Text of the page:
Catching an audience off-guard isn’t exactly easy for an established contrarian group like Chicago’s Joan Of Arc, but 1984 is a notable about-face even for a band predisposed to unpredictability.
Not much longer than a year ago, He's Got the Whole This Land Is Your Land in His Hands found Joan Of Arc back in a state of creative agitation. Founder Tim Kinsella was ceding more control than ever to his bandmates, but still remained fixed in the center. Credit where it’s due here, then; it is a gutsy move for Kinsella to stand aside on 1984 and turn the spotlight over to singer/guitarist Melina Ausikaitis, who came aboard in 2015 when the current line-up came together. The decision appears even more bold once it becomes clear that it wasn’t a commercial one, given that the album consists mostly of spare synthesiser-led tracks formed around Ausikaitis’ a cappella narratives.
Much of the appeal of 1984, then, depends on how successfully her stories and deliveries relate. Throughout, Ausikaitis’ vocal style is akin to childhood half-memories of turning a radio dial from end to end, patches of disembodied AOR, country and pop melodies strung together, even a back-throaty bar rock “woahoah-woahoah” in “People Pleaser”. Sometimes charm helps pull it off, and other times it can lean too much on meta, appropriate as that may be by Joan of Arc’s standards. The semi-stream-of-consciousness lyrics at times echo Mark Kozelek’s recent everything-goes realism, except that here the poetic details are more often found in the awkward rather than the mundane.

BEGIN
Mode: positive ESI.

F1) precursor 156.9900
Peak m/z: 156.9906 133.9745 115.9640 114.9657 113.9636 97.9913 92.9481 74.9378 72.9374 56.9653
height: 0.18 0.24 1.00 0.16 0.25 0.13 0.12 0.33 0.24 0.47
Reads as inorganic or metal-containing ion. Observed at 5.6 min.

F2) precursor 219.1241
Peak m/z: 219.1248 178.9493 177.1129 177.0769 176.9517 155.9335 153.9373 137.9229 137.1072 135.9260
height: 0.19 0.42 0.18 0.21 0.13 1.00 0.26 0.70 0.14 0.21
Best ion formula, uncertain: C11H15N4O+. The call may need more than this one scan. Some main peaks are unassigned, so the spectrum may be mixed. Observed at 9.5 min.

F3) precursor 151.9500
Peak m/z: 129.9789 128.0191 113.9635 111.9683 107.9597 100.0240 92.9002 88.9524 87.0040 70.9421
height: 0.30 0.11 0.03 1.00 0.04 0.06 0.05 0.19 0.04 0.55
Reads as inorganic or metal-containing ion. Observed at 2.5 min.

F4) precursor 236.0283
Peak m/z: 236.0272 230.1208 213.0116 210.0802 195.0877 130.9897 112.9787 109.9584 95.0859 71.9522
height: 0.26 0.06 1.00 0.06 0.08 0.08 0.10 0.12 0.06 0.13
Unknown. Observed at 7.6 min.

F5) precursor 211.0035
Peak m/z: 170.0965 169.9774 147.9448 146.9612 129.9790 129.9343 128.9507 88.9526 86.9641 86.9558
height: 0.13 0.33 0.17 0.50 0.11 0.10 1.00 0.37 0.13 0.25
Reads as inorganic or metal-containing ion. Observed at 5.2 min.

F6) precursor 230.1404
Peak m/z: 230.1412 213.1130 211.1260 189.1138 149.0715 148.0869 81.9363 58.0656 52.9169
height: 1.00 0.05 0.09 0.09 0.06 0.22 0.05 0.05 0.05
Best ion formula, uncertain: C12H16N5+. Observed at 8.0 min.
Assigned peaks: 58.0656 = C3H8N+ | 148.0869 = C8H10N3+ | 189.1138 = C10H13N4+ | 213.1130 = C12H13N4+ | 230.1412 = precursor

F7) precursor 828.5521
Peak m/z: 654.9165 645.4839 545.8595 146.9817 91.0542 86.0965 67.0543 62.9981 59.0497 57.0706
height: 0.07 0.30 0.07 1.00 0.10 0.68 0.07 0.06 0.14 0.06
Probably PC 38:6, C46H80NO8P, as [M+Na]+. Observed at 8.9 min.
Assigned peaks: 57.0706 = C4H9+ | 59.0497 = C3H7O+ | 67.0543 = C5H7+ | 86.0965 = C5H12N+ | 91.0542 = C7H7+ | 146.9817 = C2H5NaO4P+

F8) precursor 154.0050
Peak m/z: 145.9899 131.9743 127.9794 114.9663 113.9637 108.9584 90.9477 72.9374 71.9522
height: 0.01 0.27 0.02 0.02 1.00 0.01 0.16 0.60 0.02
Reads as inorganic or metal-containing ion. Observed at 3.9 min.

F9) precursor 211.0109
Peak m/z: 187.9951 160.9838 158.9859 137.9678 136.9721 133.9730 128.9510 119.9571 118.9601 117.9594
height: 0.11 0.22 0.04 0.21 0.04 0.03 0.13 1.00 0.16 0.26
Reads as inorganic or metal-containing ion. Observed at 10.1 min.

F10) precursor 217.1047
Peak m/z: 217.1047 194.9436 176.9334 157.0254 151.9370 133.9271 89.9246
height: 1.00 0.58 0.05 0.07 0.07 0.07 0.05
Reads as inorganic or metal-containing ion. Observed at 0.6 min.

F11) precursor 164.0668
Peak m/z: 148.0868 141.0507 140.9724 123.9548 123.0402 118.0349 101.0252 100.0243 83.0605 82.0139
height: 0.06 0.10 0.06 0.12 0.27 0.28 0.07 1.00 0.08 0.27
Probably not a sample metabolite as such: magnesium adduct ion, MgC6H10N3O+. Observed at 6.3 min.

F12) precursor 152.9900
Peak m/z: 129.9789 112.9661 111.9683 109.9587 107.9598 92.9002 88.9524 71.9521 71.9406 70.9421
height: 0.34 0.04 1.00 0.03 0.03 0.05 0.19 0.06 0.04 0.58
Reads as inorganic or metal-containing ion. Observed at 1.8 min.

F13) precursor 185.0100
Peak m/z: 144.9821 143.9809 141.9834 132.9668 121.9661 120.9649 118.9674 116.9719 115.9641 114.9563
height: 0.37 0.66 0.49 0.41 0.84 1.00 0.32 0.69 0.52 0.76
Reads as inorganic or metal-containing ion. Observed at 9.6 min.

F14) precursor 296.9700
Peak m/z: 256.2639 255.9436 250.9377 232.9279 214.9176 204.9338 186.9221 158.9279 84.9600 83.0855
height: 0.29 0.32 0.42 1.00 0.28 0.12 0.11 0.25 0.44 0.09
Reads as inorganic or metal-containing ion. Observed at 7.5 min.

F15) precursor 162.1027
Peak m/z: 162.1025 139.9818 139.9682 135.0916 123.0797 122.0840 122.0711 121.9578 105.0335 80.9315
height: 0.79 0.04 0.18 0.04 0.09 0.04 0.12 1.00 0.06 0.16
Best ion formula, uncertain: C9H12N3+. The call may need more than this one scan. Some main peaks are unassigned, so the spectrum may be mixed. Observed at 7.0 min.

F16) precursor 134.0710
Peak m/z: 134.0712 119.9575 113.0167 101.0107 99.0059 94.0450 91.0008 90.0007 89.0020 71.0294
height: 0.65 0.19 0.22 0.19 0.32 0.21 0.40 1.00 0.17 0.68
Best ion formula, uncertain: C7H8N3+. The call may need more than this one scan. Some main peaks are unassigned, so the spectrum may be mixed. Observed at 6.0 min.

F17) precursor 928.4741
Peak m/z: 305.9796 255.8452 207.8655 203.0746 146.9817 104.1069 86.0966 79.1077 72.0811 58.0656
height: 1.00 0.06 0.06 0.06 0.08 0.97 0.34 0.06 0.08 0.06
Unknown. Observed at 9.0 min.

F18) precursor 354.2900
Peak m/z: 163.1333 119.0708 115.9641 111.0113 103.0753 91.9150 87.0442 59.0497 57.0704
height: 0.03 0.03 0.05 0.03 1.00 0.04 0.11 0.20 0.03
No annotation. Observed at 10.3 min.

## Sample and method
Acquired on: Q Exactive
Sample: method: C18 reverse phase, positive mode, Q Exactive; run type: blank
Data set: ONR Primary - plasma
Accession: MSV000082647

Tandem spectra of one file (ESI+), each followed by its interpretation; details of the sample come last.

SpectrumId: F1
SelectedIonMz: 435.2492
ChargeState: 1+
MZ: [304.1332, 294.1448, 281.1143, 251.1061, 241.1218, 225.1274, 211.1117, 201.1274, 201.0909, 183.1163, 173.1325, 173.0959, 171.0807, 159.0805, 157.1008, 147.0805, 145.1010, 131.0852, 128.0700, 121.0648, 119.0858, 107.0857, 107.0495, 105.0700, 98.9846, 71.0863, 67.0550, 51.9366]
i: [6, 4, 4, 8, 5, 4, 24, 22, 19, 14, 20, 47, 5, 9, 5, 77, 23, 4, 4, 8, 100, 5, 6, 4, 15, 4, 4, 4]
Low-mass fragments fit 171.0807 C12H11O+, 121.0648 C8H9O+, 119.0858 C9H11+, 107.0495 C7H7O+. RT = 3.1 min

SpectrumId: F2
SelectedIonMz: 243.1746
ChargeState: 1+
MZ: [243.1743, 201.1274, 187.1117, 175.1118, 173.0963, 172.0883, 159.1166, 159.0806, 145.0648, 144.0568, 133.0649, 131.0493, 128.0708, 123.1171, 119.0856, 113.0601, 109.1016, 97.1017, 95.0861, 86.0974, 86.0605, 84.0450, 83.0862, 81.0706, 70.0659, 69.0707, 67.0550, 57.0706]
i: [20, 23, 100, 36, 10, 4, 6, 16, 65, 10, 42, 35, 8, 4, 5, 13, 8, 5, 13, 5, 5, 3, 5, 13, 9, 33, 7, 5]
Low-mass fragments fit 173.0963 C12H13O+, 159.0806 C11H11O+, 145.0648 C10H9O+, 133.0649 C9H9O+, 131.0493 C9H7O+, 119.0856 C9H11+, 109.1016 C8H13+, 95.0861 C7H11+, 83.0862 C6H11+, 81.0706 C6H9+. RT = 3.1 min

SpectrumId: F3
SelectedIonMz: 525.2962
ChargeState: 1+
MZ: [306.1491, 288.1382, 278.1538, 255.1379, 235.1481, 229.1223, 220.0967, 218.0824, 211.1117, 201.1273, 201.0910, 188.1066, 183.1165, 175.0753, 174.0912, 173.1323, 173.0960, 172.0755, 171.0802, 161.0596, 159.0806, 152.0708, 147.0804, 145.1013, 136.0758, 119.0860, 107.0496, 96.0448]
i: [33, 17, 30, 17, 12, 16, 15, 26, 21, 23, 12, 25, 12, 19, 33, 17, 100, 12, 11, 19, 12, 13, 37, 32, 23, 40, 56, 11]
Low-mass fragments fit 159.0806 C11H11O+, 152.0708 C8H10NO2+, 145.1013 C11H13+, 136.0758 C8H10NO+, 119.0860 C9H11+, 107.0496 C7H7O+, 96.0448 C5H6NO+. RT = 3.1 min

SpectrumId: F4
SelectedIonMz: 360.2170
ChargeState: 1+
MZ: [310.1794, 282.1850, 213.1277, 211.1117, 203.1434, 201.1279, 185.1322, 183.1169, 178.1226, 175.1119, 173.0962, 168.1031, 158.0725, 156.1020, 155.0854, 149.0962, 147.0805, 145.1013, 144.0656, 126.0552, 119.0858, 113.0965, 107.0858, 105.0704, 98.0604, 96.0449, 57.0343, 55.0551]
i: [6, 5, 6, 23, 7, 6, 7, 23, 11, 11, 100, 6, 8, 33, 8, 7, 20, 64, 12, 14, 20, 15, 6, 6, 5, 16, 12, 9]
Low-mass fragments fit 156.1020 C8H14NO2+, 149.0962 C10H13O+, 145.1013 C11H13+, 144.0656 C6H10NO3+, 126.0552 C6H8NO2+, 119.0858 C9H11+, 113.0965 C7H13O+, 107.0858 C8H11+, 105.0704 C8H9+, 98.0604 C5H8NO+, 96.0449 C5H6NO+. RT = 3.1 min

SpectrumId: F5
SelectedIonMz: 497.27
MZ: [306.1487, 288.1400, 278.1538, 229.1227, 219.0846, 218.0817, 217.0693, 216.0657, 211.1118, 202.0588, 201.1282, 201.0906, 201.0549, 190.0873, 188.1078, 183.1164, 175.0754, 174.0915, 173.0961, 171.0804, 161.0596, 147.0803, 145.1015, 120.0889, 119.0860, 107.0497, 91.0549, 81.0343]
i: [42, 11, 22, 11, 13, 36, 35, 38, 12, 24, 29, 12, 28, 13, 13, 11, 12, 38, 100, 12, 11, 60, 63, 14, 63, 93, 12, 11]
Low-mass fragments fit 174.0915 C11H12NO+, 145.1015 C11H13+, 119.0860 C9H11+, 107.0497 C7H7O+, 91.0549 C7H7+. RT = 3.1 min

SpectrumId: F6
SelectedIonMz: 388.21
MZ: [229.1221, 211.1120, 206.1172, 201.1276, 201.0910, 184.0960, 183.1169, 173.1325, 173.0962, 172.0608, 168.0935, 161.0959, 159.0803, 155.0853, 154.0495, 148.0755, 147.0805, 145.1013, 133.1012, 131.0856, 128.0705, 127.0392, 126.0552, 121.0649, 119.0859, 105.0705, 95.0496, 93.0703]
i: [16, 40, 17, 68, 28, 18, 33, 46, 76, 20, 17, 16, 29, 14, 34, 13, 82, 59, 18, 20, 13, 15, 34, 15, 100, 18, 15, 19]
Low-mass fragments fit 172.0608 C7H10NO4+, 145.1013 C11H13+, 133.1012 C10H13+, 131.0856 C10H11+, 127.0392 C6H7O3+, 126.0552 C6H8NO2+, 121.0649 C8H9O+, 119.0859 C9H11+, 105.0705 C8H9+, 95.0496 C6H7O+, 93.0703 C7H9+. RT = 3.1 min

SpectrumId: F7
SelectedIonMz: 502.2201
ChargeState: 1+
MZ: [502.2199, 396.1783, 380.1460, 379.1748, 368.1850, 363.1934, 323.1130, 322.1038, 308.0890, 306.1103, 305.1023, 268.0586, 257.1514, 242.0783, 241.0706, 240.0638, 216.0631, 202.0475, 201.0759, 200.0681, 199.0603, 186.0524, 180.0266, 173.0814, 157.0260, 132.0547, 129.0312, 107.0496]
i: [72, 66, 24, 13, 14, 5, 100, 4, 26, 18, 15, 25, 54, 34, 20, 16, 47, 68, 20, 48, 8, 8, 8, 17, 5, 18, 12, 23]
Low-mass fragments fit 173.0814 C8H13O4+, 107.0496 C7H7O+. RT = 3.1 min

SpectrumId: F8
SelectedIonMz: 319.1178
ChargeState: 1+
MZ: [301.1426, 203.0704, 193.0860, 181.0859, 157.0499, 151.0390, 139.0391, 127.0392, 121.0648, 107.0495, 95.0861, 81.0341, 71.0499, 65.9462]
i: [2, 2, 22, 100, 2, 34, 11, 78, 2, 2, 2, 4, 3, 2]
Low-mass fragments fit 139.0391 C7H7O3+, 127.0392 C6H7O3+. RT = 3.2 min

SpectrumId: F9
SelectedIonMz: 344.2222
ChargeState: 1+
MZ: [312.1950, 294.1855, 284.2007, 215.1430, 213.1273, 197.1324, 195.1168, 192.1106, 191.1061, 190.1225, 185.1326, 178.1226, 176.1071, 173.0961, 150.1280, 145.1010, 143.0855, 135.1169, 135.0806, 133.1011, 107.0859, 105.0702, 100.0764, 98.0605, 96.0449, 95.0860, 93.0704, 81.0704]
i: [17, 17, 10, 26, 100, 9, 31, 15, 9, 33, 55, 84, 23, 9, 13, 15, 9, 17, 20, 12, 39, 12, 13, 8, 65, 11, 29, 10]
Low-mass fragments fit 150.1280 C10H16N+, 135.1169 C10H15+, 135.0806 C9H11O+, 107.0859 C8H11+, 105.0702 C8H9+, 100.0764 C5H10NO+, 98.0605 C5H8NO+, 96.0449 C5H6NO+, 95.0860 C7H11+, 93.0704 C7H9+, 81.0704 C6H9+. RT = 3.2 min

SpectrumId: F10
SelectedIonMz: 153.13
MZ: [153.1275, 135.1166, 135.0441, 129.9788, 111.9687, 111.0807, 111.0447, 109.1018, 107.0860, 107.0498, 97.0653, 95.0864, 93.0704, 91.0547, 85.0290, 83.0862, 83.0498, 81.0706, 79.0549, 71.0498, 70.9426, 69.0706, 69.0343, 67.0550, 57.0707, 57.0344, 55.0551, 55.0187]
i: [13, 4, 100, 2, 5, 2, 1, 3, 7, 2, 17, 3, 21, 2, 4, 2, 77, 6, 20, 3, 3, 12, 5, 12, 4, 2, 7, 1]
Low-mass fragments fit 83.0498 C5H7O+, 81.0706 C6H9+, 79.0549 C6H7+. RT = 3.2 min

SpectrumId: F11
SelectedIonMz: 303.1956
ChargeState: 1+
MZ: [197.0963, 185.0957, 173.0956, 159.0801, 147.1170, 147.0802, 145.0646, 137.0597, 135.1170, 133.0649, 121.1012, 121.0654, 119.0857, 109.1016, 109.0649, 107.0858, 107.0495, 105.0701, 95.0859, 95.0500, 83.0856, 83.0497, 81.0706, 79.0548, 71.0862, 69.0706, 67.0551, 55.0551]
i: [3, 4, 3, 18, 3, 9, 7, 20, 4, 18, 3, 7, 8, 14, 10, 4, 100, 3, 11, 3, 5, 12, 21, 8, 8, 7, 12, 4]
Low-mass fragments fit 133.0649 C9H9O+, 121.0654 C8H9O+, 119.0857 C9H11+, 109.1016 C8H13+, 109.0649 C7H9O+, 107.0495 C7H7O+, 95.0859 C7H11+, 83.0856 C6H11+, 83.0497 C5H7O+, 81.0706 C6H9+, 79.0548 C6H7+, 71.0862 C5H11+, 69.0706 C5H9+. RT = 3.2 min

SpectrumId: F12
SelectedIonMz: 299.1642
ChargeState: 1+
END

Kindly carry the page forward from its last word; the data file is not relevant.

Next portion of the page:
1984 is best when Joan of Arc are all hands on deck: the swirling thrusts of “Truck”, the unexpected June of 44-esque turn that “Vermont Girl” takes. “Punk Kid”, determined though it may be to spike potential airtime as a single with an emphasized expletive in the chorus, wins over with a good sense of humor about itself (“And that story about me and a cow/Well it’s not true/But they repeat it anyhow”). Whether or not Joan of Arc are intentionally pulling back from some of the density of He’s Got the Whole, a bit too much space leaves stretches of 1984 less than solid in the process.